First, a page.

The Ten Commandments of Dentalism

Gingivitis mouthHere’s one for all of our veterinarian friends. For the non-vets reading this blog, I’ll explain the commandments for you down at the bottom. (If anyone wants to copy the Ten Commandments elsewhere, I’d prefer you to link to this page or, if you feel the need, copy the text with attribution, please.) Continue reading

One vet’s view on euthanasia

People often ask me how I can “be a vet” and save lives on the one hand, and euthanize animals on the other. The truth is, oddly, that the best and worst parts of my job surround the end of a pet’s life.

On the one hand, it’s a heartbreaking time. Any time a life ends, there is sadness. If the pet was well loved and will be missed beyond words, I feel bad for the owners and the grief they are going through. I’ve been there many times myself, and I know how it feels not only to lose a dear friend and family member, but to have to make the decision to end that life. The sense of loss and emptiness is overwhelming.

Sad in a different way are the times when pet is alone and without family to hold him and comfort him at the end. Although I really do understand why this happens and why people cannot stay with their pets, the animal’s aloneness carries a poignancy that is heartbreaking. Continue reading

Here, kitty kitty!

I opened a hospital in a very urban, very “big city” neighborhood with lots of restaurants and shops and things available within walking distance so people don’t have to drive cars much. People live cheek-by-jowl in high-rise apartment buildings and live-work condominiums. No houses. We see an unexpected number of large breed dogs, like pitbulls and labs. And we see cats, but not as many as I expected. I thought we’d see lots, what with all of the apartments.

It seems that people are reluctant to take their completely indoor cats to the vet because there is a perception that they don’t “need” to go. I agree that completely indoor cats with a stable pet population in the home don’t need to be vaccinated much, if at all. This completely depends on the specific home, of course. Cats who live with a kind volunteer who fosters litters of feral kittens should probably be vaccinated intermittently. Cats who are loners or have a couple of siblings and the  family isn’t going to be changing any time soon… not so much. Continue reading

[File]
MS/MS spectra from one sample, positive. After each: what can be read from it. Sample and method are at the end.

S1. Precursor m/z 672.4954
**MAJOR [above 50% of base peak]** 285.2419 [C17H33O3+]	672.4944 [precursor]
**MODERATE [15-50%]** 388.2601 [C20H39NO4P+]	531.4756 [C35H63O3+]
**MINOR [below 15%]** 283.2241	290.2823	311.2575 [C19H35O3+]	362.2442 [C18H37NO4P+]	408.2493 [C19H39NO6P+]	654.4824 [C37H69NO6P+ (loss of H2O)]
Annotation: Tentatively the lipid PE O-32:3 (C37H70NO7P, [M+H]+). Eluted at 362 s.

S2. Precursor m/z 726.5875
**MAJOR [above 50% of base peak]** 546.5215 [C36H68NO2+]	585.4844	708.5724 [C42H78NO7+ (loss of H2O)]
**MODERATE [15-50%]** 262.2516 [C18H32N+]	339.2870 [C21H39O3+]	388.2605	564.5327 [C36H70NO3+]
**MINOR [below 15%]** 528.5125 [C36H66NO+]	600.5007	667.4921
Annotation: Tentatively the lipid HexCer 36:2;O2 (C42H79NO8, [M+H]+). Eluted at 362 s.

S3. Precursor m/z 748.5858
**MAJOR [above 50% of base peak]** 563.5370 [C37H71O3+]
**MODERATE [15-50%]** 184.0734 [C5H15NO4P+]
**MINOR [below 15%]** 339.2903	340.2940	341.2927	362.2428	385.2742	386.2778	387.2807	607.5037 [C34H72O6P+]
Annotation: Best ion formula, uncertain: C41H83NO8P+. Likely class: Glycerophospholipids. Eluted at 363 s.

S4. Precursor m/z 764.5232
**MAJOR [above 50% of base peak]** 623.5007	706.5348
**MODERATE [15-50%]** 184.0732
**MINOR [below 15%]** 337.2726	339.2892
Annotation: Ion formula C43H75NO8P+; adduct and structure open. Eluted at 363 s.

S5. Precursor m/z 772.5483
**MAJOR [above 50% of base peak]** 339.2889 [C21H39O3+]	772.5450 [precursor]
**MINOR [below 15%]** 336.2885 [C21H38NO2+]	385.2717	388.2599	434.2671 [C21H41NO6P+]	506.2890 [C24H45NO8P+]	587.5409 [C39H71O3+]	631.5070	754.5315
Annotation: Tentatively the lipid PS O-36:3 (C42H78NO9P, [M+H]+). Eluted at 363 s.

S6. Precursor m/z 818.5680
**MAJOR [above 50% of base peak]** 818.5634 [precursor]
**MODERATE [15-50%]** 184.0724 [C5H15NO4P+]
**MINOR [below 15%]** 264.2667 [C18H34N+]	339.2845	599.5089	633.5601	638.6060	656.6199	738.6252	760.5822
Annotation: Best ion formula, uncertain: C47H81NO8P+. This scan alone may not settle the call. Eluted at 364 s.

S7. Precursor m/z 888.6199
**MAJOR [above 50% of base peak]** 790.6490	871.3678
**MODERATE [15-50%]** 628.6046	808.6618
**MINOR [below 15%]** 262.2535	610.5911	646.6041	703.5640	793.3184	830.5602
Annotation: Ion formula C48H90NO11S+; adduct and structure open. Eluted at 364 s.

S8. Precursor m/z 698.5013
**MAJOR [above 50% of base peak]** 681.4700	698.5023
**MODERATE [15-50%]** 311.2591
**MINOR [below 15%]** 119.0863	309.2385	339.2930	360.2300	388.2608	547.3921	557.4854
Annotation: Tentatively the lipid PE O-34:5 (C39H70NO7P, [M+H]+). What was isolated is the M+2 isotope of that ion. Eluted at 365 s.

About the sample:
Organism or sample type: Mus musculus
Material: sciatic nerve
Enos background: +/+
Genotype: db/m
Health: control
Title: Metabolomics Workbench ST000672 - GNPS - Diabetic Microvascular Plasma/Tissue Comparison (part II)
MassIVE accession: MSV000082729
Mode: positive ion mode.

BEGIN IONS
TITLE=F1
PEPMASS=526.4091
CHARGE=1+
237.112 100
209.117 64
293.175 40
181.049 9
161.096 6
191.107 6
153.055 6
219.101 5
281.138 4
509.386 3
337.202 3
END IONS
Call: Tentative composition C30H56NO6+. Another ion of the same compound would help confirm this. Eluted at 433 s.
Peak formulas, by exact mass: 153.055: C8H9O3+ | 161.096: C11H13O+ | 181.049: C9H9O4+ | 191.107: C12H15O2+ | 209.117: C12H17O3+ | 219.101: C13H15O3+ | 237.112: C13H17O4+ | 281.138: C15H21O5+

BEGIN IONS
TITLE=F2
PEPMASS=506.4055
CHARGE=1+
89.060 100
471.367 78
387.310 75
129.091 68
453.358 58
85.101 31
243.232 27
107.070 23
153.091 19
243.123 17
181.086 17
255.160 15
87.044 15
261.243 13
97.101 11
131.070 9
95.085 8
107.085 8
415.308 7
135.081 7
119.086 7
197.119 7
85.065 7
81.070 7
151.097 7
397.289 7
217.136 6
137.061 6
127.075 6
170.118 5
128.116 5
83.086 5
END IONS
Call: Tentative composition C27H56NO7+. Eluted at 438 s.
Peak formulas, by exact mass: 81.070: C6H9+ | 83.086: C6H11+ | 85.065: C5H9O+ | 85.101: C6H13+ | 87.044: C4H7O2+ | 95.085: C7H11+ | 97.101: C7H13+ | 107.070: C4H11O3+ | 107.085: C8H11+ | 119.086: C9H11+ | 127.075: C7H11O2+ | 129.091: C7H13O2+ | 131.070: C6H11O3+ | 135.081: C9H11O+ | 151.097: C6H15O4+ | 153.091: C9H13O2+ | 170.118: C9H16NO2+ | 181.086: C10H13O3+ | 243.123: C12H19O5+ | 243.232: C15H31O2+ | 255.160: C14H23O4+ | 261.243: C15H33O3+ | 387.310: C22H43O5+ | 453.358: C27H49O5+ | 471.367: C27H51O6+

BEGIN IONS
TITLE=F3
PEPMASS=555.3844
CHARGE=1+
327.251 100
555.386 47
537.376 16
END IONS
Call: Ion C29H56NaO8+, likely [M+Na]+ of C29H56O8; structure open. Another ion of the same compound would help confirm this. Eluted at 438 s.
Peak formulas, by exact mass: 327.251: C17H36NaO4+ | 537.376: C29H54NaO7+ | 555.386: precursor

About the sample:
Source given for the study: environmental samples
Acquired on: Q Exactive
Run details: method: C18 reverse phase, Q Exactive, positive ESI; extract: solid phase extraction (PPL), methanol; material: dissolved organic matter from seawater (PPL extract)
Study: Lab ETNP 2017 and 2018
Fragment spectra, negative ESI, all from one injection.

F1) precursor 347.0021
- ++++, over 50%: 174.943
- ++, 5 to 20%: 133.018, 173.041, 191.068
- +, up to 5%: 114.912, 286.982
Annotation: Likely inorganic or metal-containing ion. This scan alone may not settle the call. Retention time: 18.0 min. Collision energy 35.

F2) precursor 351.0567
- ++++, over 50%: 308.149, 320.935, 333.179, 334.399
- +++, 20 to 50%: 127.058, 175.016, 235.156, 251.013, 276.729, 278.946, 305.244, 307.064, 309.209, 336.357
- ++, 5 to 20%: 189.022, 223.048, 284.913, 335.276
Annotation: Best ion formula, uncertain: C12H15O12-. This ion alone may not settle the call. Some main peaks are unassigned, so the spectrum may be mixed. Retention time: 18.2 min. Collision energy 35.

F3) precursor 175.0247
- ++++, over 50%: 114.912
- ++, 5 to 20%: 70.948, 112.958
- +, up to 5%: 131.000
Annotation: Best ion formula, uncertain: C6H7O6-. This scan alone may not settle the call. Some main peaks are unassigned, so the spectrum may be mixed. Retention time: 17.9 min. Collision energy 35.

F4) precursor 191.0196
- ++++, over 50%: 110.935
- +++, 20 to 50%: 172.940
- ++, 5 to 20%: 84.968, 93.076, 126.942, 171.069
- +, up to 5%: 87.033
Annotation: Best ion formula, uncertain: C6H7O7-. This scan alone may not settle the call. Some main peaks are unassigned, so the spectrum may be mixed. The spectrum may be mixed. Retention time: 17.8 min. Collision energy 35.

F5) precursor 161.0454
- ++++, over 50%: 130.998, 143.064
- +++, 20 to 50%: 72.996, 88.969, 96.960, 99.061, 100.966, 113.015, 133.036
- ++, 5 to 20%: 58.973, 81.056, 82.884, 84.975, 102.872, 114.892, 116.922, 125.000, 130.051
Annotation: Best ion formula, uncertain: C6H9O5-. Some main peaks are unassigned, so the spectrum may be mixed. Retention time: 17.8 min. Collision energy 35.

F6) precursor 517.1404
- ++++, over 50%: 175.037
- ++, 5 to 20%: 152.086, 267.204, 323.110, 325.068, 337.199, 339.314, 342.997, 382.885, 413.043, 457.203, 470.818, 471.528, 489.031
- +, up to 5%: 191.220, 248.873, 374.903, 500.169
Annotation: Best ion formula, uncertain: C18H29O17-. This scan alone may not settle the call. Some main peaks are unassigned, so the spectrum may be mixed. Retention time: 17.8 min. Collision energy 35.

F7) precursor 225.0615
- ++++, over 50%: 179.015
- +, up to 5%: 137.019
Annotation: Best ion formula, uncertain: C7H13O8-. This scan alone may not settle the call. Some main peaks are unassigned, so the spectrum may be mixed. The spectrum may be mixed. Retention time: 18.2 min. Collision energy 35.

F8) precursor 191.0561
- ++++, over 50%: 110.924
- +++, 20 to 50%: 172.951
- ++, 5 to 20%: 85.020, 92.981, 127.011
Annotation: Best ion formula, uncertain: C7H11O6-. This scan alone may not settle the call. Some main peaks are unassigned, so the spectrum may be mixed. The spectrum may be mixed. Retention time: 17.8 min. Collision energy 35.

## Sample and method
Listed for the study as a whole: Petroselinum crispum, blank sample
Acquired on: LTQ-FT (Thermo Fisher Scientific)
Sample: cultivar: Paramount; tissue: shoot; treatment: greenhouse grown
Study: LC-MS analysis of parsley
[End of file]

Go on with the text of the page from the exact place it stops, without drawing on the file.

Truth in advertising

How many veterinary websites have you seen that look like this:

State-of-the-art services… cutting edge technology… highest quality veterinary care… first rate pet care… animal clinic of choice for the XYZ area… advanced training… high-quality… advanced technology… compassionate care for all the animals we work with… unique… ultimate in care and convenience…

DVM AlmightThis kind of thing is common and ubiquitous. Some veterinary websites sound like they are written by the same folks who write ads for Saul Goodman. Many sites are grandiosely self-laudatory. If the verbiage on the sites is to be believed, these clinics are all brand new, equipped with millions of dollars’ worth of wondrous gizmos, staffed by selfless angels who weep at the thought of an animal in discomfort, and whose veterinarians are to the field what Dr Michael DeBakey was to human heart surgery. Continue reading

Don’t come crying

Photo by Vichaya Kiatying-Angsulee

Photo by Vichaya Kiatying-Angsulee

Herd immunity is a wonderful thing. As long as we have about 70% of a population immune to a disease, the chances of a devastating epidemic are low. When the percentage of the population that is immune dwindle, the risk of an outbreak increases. And we’ve seen this in action in the natural world before the inception of vaccines – a population would be exposed to a disease like influenza or yellow fever, survivors would gain immunity, the epidemic would fade out, and the risk of a repeat epidemic would be minimal until an adequate supply of susceptible individuals emerged again.

There has been a real push back against vaccination in the last 10 years, in humans as well as pets. I’m all for minimizing vaccinations. I don’t think I’ve advocated annual vaccines for routine illnesses since graduating vet school almost 2 decades ago, and I hate that some local vets are advising clients to vaccinate their pet (mainly dogs) for diseases that we really don’t see here. So I’m not a shill for the vaccine companies, and I don’t live in the pocket of big pharma. Continue reading